Here’s the story: Your cafe’s swingin’ into high gear and while you want to serve up delicious, fresh, hot drip coffee, you don’t have time to pour out each cup. So why not brew directly into an airpot, put it out on the counter and have your customers serve themselves? The D500GT by Curtis allows you to do just that.
Watch as Gail goes through the features, interface and programming of this easy-to-use commercial coffee brewer, then demonstrates making a batch directly into an airpot.
We’ve said it before and we’ll say it again: When it comes to convenience and cleanliness in the java makin’ world, the capsule system by Nespresso is where it’s at.
Often sporting several different features and functions — like steam wands or automatic frothers — the U is a streamlined version of their capsule espresso machine. It’s small, incredibly intuitive to use and, since it’s using the same brew technology and capsules of its pricier counterparts, produces a great cup of coffee with minimal work on your part. Plus, it incorporates magnets and you know how much we love that. The future!
Want to see it in action? Check out Gail’s walkthrough and demo of the Nespresso U.
If the weather outside is frightful, etc. etc. If we’re honest, we have yet to see a speck o’ snow in these parts, although we’ve had enough rain that kayaking to work almost seems like a feasible option. If there’s a chill in the air where you’re at, or you just really, really love decadent treats, then this lovely eggnog-infused concoction will find its way into your heart.
Put chocolate sauce in your serving cup and pull shots directly into it. Stir well to combine. Steam up eggnog and then pour over chocolate & espresso. Garnish with whipped cream and nutmeg if desired. Note: We used soynog in this recipe, which is not as thick as regular eggnog. If you want to use traditional eggnog, we recommend mixing it with milk so that it steams more easily. Individual tastes vary, but we dig 1/3 eggnog to 2/3 milk.
It’s fun to play with parameters! If you didn’t learn that in the 2nd grade, life has probably been pretty rough for you — but now is your time to shine.
One of the elements you can control on the Breville Dual Boiler is both the pre-infusion pressure and the duration prior to shot extraction. Factory setting is 60% of the overall pump pressure for 7 seconds, but what happens when you change the pressure? Or if you keep the pressure the same and change the timing? Of course, all coffee will react differently to these settings, so we decided to experiment with Equator’s Espresso Blend to see how making changes to this parameter affected the overall flavor of the shot.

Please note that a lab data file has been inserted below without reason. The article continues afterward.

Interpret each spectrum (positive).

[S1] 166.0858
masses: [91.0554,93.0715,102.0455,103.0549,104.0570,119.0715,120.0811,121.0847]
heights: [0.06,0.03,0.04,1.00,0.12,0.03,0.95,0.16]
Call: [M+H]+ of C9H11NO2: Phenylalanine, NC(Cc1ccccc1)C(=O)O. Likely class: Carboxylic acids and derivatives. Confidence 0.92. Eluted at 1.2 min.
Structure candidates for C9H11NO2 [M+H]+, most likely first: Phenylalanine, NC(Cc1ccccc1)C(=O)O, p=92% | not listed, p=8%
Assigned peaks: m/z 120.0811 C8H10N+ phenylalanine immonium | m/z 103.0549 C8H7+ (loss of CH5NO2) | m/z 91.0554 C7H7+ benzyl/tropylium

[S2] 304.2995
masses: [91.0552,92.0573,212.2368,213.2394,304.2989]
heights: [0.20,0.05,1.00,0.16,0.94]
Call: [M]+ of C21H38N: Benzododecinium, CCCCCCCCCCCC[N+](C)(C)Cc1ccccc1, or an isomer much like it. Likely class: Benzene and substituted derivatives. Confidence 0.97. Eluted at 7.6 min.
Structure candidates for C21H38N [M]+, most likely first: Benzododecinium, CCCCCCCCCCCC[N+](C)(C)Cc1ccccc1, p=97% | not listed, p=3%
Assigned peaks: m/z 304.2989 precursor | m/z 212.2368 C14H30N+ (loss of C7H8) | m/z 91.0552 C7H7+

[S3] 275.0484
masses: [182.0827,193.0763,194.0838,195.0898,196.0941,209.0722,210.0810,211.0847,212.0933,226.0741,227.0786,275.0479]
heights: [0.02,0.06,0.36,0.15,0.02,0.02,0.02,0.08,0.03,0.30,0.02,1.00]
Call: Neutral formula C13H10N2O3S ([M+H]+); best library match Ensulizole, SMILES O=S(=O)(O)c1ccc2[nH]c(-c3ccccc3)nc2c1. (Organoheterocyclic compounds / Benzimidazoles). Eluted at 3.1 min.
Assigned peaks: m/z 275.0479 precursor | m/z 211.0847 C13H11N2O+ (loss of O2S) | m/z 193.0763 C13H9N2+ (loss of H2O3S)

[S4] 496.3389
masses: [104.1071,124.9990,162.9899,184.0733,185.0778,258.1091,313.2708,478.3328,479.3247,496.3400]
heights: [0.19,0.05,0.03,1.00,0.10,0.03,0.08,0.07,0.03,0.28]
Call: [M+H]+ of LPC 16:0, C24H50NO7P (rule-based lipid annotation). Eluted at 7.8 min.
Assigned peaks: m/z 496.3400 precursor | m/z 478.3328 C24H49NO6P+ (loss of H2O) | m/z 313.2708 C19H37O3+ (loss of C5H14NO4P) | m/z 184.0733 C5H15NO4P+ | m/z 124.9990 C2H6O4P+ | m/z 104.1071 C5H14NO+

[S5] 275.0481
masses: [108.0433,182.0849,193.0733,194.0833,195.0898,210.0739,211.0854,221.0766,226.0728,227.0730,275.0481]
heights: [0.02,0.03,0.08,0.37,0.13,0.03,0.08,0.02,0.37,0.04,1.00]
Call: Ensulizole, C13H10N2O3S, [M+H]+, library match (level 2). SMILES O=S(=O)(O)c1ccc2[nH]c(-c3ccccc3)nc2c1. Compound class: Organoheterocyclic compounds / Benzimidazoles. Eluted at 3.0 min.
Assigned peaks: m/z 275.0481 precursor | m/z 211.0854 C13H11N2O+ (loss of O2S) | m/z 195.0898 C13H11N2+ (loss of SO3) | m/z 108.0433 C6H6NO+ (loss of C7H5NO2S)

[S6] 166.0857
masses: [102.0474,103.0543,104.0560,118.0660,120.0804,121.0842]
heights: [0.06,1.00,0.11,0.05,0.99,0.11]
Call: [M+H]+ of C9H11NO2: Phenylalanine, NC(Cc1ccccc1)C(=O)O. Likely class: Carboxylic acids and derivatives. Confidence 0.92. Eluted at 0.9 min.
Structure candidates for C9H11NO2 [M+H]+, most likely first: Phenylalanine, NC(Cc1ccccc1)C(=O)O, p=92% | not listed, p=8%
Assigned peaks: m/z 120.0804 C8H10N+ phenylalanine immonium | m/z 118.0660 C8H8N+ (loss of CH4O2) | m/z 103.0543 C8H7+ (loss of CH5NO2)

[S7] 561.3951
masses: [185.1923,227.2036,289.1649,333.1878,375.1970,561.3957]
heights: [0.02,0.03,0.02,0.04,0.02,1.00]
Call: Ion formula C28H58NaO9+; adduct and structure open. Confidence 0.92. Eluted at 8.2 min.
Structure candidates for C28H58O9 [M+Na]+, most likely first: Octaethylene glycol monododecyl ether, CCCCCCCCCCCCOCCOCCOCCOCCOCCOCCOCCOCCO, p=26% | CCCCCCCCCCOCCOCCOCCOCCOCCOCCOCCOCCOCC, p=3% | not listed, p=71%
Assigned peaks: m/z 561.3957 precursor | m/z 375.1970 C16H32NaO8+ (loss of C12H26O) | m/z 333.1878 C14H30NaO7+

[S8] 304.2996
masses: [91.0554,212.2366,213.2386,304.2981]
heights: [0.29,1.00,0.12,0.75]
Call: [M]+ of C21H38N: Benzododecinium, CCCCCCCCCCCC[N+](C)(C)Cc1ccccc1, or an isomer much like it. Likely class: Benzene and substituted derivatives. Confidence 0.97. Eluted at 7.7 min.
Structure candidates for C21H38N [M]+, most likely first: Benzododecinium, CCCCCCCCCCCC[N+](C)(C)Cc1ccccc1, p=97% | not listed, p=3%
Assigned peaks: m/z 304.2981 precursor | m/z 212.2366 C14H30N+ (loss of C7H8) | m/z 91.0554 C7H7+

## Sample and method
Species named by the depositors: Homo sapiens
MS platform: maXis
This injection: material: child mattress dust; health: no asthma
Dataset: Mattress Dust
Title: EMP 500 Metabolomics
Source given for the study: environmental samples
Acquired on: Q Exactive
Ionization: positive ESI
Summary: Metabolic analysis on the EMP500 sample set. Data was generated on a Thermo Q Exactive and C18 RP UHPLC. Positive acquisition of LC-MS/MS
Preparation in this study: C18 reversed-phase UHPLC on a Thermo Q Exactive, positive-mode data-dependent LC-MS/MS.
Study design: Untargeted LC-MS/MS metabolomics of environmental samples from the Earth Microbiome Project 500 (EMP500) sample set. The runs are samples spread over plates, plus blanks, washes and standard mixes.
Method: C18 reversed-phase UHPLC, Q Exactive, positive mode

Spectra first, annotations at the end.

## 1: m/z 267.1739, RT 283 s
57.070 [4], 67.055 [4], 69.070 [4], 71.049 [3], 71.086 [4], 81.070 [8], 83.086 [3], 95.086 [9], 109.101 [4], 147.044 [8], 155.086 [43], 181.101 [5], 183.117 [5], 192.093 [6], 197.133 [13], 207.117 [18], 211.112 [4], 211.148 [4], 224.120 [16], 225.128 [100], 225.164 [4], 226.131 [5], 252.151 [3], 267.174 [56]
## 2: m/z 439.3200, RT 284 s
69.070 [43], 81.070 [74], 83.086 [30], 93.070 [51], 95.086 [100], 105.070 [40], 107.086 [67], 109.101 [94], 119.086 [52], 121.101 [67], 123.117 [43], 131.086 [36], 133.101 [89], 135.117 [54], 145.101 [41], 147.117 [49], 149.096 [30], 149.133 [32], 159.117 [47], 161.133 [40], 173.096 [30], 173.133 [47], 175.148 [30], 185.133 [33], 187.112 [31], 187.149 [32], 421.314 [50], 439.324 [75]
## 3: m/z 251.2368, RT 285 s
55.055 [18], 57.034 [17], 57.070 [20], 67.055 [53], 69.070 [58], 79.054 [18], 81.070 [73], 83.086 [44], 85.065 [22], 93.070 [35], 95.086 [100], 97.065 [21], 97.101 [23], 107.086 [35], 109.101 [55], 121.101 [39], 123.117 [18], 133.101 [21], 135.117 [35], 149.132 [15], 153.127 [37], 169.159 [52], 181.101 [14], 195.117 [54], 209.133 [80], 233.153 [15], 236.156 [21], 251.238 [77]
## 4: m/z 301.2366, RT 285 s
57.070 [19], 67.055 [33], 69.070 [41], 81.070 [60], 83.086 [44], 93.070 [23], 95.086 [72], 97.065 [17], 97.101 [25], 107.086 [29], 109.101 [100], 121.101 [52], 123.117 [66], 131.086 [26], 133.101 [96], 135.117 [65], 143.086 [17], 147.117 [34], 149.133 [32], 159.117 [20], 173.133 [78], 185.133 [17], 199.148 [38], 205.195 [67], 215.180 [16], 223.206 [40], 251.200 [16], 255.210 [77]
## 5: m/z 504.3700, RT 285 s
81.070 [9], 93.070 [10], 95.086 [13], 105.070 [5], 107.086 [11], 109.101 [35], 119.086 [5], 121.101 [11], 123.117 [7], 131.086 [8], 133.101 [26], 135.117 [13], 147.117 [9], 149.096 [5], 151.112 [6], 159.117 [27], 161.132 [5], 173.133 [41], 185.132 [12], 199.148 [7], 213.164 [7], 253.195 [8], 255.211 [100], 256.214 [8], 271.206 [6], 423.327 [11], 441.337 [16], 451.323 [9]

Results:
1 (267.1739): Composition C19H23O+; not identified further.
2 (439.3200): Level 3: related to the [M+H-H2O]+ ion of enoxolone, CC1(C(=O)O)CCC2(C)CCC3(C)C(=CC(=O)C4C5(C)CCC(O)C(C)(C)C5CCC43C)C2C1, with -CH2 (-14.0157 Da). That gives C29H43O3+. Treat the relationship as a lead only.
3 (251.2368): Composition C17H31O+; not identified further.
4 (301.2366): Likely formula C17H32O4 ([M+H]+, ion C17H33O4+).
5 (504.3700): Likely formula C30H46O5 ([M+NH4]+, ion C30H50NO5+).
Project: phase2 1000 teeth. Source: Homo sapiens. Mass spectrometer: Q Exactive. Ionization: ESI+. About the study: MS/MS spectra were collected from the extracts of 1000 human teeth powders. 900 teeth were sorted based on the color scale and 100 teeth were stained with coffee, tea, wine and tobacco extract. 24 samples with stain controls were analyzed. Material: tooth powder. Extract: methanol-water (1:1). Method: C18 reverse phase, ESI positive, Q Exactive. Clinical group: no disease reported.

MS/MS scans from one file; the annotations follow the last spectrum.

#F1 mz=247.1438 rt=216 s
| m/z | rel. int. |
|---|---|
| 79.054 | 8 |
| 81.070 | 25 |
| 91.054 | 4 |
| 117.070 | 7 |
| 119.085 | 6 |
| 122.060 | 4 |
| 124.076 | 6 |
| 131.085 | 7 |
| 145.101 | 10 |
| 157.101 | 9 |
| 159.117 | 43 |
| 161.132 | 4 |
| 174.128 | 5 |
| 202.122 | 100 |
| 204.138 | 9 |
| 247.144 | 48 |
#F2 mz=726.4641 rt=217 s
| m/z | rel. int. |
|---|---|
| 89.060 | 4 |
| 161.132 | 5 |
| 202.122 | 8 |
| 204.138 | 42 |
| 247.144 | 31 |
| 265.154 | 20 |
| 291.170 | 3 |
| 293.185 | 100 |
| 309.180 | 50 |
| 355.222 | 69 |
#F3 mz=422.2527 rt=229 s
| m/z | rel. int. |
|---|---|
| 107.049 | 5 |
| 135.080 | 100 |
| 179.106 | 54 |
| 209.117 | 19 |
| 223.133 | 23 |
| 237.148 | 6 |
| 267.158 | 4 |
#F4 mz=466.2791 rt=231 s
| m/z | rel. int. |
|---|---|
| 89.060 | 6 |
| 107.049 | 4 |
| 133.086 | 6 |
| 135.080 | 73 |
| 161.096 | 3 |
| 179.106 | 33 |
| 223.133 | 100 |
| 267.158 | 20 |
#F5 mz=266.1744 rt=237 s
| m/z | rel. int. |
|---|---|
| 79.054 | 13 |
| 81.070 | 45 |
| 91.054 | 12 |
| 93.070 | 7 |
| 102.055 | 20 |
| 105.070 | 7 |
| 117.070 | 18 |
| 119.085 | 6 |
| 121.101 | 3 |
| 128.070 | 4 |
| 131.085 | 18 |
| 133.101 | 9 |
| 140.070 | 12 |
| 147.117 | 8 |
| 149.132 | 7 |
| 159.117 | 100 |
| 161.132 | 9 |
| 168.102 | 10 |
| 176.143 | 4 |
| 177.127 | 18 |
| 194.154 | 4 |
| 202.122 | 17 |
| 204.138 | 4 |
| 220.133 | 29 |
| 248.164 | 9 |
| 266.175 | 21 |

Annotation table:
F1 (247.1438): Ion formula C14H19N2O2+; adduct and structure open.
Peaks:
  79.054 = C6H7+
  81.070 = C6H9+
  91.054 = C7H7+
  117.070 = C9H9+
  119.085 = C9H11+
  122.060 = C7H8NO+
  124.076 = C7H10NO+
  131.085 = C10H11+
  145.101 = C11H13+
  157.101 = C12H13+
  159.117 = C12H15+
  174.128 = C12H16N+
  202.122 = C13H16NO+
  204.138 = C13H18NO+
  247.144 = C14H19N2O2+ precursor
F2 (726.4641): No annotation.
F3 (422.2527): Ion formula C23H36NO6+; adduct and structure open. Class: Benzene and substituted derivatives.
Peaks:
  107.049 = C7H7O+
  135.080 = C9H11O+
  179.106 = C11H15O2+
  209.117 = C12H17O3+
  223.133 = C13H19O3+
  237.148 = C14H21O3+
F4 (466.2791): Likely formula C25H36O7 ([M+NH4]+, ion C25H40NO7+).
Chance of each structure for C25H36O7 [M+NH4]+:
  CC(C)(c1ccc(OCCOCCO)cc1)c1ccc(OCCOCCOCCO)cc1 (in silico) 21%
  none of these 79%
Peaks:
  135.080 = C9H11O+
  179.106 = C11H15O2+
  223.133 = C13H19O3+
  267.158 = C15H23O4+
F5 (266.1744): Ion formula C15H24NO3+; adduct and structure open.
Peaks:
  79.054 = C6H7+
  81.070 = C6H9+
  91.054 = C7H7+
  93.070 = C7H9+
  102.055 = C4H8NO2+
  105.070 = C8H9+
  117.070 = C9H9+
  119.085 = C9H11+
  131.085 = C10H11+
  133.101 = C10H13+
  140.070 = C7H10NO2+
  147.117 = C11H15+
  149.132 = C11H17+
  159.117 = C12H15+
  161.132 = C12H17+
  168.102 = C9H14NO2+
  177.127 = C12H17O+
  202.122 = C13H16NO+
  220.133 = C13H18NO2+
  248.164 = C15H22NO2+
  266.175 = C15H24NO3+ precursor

Watch Gail try different pressures and different pre-infusion times to determine if the factory settings are the best bet for Equator Espresso.
It’s hard to believe that, after all these years, we’ve never produced a crew review video dedicated to one of our favorite little dudes on the market: The Saeco Aroma! But it’s true, we’ve been remiss.
Time to rectify that oversight with this review and demonstration video by Gail.
One of our favorites in terms of straight up shot appeal, the Jura ENA 4 is a simple superauto that’s designed for smaller kitchens. While its steam wand functionality leaves a bit to be desired, making rich espresso shots and Americanos at the touch of a button make this machine one of our favorites in this product set.
Watch Gail take us through its features and specs, then demonstrate how it functions.
Not all of us are blessed with excess kitchen counter space, and Jura is here to help us out with that. Their new Micro series of machines feature smaller footprints and heights than any of their other models, without sacrificing their well-known brew quality.
Watch as Gail shows us the ENA Micro 9, which features one-touch cappuccino functionality that will whip up a milk-based drink for you in a jiffy.
Known around SCG as the superautomatic version of the ‘lil workhorse,’ the Vienna Plus is a very simple, very easy to use espresso machine. In fact, it’s so simple, it’s rare for anything to go wrong with it — no touchscreen interfaces, programmable buttons or one-touch cappuccino functions to bite the dust. It’s kind of like the superauto version of a 1973 Volkswagen beetle.
Watch as Gail takes us through its features and function, then demo how it works.